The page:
An enigmatic player who after five years as a professional has still not defined what kind of player he is.  He’s big, but not physical.  He makes a good first pass, but is unable to produce offensively.  He can play a limited role in the NHL, but does not dominate in the AHL.  His career, for however long it goes, will likely remain on the margins.  Many Sens fans groused about Lee because of the fantastic players taken after him (Anze Kopitar and Marc Staal), but he’s not the worst player taken in the first round (3 never played a game, 6 more played less than 50), and one can argue whether he’s better or worse than Jack Skille who was taken by Chicago at #7.  To me, the pick isn’t a complete failure, but it’s several steps removed from what it could or should have been.
3-70 Vitali Anikeyenko (DR, Russia tier-3; U-18) – deceased (Lokomotiv plane crash); bust
Other than attending one development camp (in 2005), the Sens could got a sniff of Anikeyenko, who spent the bulk of his career playing for Lokomotiv (which tragically cost him his life).  Whether he had NHL potential or not remains an open question, but judging by his KHL numbers I’d suggest he projected at best a bottom-pairing defender.  Naturally there were better picks available, including Conn Smyth winner Jonathan Quick (#72), but between his selection and the Sens next pick, only 3 (of 24) NHL regulars were selected.  The pick has to be viewed as a failure, both for the Sens inability to anticipate the problems of signing Russian players and also for not ascertaining just how interested Anikeyenko was in coming to North America.
4-95 Cody Bass (CR, OHL; U-18) – two-way contract (Columbus); 48 NHL games; AHLer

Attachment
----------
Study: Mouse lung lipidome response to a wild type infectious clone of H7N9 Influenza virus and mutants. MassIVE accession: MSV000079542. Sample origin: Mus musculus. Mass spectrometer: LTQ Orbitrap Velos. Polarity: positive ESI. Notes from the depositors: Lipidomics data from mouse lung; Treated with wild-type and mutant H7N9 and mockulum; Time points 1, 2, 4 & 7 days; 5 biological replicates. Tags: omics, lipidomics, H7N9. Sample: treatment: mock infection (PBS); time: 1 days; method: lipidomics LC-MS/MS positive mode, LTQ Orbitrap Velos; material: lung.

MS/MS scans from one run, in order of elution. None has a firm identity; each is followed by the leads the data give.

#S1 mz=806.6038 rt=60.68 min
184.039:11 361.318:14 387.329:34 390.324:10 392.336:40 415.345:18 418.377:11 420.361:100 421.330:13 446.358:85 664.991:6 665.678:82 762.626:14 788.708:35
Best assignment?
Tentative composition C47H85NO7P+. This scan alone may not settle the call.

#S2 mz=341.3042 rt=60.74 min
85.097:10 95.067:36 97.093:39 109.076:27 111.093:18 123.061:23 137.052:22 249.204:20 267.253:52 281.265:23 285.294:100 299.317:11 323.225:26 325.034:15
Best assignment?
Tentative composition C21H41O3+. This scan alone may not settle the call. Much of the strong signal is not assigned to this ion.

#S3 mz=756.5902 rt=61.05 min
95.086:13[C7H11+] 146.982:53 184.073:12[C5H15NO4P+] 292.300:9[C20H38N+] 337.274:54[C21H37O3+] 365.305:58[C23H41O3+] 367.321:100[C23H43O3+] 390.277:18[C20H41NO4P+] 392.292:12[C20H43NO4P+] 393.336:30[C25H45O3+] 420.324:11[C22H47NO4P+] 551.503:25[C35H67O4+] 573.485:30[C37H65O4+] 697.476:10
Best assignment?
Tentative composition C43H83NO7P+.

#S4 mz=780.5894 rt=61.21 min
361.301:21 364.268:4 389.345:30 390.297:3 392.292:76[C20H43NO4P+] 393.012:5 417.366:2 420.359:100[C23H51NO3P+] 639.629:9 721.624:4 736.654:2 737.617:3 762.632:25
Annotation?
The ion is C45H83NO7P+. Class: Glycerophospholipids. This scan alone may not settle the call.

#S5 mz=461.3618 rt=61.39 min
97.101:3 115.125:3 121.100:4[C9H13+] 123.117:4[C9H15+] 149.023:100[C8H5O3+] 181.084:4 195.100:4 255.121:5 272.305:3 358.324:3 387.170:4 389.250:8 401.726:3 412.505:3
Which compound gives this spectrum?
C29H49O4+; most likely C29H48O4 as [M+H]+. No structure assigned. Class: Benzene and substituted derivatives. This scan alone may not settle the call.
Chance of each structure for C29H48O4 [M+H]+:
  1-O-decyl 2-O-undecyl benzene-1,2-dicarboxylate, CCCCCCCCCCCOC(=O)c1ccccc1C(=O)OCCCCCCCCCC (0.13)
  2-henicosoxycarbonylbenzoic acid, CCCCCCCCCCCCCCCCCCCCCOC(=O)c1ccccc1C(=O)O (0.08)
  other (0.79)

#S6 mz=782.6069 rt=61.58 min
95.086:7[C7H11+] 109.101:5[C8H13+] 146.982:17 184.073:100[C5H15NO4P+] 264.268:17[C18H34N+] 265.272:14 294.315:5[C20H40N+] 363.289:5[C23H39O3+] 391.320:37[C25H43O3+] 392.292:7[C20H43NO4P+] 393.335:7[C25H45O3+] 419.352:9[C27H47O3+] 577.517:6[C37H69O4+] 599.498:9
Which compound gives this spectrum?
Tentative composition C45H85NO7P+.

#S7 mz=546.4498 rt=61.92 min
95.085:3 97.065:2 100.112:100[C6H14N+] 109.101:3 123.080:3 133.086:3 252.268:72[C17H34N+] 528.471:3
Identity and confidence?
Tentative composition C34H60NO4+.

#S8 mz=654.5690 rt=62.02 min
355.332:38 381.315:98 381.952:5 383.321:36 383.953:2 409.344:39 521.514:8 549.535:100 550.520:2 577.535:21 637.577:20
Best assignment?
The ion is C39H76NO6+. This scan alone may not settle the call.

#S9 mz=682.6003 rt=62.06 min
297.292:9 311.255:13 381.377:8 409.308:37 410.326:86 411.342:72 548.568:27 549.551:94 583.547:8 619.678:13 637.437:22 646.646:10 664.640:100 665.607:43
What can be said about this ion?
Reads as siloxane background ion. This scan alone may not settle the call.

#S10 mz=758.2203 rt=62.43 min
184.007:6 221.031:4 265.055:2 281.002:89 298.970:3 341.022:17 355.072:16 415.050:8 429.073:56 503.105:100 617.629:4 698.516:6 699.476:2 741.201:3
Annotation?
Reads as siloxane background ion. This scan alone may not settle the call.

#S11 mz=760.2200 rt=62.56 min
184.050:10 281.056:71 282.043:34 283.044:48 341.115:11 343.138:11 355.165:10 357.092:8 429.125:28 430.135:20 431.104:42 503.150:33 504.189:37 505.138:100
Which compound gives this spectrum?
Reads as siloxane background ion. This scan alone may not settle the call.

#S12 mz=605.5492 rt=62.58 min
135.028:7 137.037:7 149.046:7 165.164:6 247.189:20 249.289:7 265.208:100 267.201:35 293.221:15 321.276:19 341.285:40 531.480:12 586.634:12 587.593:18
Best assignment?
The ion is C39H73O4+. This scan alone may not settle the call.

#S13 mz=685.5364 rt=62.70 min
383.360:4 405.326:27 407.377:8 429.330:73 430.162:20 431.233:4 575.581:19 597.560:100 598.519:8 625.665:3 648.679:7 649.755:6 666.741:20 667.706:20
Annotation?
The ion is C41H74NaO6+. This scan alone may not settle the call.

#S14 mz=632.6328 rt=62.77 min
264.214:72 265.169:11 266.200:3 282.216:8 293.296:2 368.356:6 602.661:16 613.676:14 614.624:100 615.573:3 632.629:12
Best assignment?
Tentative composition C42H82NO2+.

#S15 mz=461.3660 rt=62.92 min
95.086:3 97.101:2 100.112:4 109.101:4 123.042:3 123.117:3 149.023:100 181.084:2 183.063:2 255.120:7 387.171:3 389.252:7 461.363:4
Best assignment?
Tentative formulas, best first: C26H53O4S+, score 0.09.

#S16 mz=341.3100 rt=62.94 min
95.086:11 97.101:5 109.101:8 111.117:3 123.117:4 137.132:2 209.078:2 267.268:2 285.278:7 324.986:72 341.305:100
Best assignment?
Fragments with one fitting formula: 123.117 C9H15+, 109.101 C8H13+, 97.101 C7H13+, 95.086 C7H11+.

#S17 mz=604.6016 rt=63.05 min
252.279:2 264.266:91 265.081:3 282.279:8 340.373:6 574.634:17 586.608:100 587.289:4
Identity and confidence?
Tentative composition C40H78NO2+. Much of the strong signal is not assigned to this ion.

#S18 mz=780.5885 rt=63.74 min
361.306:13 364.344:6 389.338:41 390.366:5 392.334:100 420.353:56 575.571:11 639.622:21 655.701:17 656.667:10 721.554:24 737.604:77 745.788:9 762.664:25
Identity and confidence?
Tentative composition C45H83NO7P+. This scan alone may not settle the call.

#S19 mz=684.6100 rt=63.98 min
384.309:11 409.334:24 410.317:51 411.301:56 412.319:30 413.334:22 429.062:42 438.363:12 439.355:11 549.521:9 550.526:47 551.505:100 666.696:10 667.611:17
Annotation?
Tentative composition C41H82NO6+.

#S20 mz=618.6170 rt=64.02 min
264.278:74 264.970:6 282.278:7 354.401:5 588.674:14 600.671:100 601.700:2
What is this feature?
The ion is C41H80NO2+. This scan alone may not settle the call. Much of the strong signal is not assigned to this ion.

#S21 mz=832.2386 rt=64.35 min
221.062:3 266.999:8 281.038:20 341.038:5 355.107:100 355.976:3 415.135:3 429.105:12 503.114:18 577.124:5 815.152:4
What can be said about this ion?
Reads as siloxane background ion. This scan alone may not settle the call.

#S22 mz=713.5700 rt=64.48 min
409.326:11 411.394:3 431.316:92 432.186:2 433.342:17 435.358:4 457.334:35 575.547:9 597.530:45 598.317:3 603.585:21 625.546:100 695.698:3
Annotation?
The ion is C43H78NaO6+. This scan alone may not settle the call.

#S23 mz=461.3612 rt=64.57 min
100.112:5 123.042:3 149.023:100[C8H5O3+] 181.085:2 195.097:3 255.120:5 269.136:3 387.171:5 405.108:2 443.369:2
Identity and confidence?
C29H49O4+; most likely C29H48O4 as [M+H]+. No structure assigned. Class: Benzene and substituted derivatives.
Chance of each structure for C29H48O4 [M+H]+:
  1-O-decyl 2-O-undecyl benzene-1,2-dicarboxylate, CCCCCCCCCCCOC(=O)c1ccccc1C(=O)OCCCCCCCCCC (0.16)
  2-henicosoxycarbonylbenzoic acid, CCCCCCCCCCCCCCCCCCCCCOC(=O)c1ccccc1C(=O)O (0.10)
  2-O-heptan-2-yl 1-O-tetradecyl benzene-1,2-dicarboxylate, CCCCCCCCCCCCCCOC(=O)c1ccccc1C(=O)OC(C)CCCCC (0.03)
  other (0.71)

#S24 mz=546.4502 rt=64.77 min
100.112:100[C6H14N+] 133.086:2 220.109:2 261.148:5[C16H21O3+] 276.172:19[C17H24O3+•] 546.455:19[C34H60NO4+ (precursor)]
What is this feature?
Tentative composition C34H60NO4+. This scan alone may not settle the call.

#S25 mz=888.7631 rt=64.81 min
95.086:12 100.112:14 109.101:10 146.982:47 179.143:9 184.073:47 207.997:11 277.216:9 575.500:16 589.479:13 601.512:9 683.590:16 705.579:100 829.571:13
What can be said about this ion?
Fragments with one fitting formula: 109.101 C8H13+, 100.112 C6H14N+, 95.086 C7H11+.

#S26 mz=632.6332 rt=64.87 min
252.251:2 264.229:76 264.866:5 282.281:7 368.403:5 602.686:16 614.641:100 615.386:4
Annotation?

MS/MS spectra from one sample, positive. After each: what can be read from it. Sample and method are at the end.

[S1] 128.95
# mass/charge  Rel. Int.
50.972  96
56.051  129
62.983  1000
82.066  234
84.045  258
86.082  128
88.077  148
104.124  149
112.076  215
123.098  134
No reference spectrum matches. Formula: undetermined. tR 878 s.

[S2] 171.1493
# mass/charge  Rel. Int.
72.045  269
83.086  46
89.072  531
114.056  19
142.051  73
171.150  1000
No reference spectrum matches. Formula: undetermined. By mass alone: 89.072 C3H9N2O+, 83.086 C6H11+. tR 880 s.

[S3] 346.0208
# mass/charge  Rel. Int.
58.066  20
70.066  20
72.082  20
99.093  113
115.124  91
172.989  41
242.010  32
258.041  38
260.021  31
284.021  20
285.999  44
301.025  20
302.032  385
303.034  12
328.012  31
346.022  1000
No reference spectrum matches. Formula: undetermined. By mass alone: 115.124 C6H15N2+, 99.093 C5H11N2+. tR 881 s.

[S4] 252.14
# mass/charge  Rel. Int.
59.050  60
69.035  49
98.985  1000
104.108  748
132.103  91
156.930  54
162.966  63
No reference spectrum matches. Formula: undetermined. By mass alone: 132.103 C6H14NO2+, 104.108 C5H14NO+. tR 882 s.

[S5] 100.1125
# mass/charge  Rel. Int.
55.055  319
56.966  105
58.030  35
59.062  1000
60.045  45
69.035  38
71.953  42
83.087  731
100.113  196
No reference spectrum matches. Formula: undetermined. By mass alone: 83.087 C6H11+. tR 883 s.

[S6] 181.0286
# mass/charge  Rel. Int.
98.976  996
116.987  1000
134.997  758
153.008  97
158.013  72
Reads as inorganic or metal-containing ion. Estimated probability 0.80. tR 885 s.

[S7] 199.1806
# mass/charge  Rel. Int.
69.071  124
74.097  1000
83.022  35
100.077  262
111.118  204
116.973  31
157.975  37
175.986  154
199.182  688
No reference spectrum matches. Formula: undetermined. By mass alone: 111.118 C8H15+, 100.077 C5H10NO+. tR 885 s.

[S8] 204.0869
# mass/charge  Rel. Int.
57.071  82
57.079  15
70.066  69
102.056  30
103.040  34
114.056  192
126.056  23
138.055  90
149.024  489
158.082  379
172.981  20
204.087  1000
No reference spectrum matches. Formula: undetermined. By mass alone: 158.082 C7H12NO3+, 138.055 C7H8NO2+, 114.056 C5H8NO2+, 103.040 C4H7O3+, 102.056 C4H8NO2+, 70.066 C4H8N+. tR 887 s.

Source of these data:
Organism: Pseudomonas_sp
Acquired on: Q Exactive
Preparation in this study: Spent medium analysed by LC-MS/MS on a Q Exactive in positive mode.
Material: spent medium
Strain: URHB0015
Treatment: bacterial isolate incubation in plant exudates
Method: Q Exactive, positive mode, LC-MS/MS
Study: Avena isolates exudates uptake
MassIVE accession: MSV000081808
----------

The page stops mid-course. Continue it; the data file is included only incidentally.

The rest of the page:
He spent four years in the Senators organisation where he helped Binghamton win the Calder Cup, but Bass remains a fringe player.  Not productive or durable enough for full-time fourth line duty in the NHL, he’s destined to bounce back and forth between leagues as a “character guy”.  Players like him are good for their organisations.  In terms of who was available between his pick and the Sens next there was depth blueliner Chris Butler (#96) and Chris VandeVelde (#97) could become an NHLer with Edmonton.  In terms of style of play, the Sens would have been better off picking Jared Boll (#101).
4-98 Ilya Zubov (C/LW, Russia tier-2; U-18); – KHL (Moscow); 11 NHL games; AHLer
The most successful of the Russian picks, he spent two years in the organisation where he established himself as a productive AHLer.  Like Bass he probably could have stayed in North America and been an occasional call-up, but he clearly did not have the talent to become a regular NHLer.  There were 5 regular NHL players over the next 17 picks (the best is Keith Yandle at #105), so plenty of better talent was available.
4-115 Janne Kolehmainen (LW, SM-Liiga; WJC) – SM-Liiga (KalPa) – bust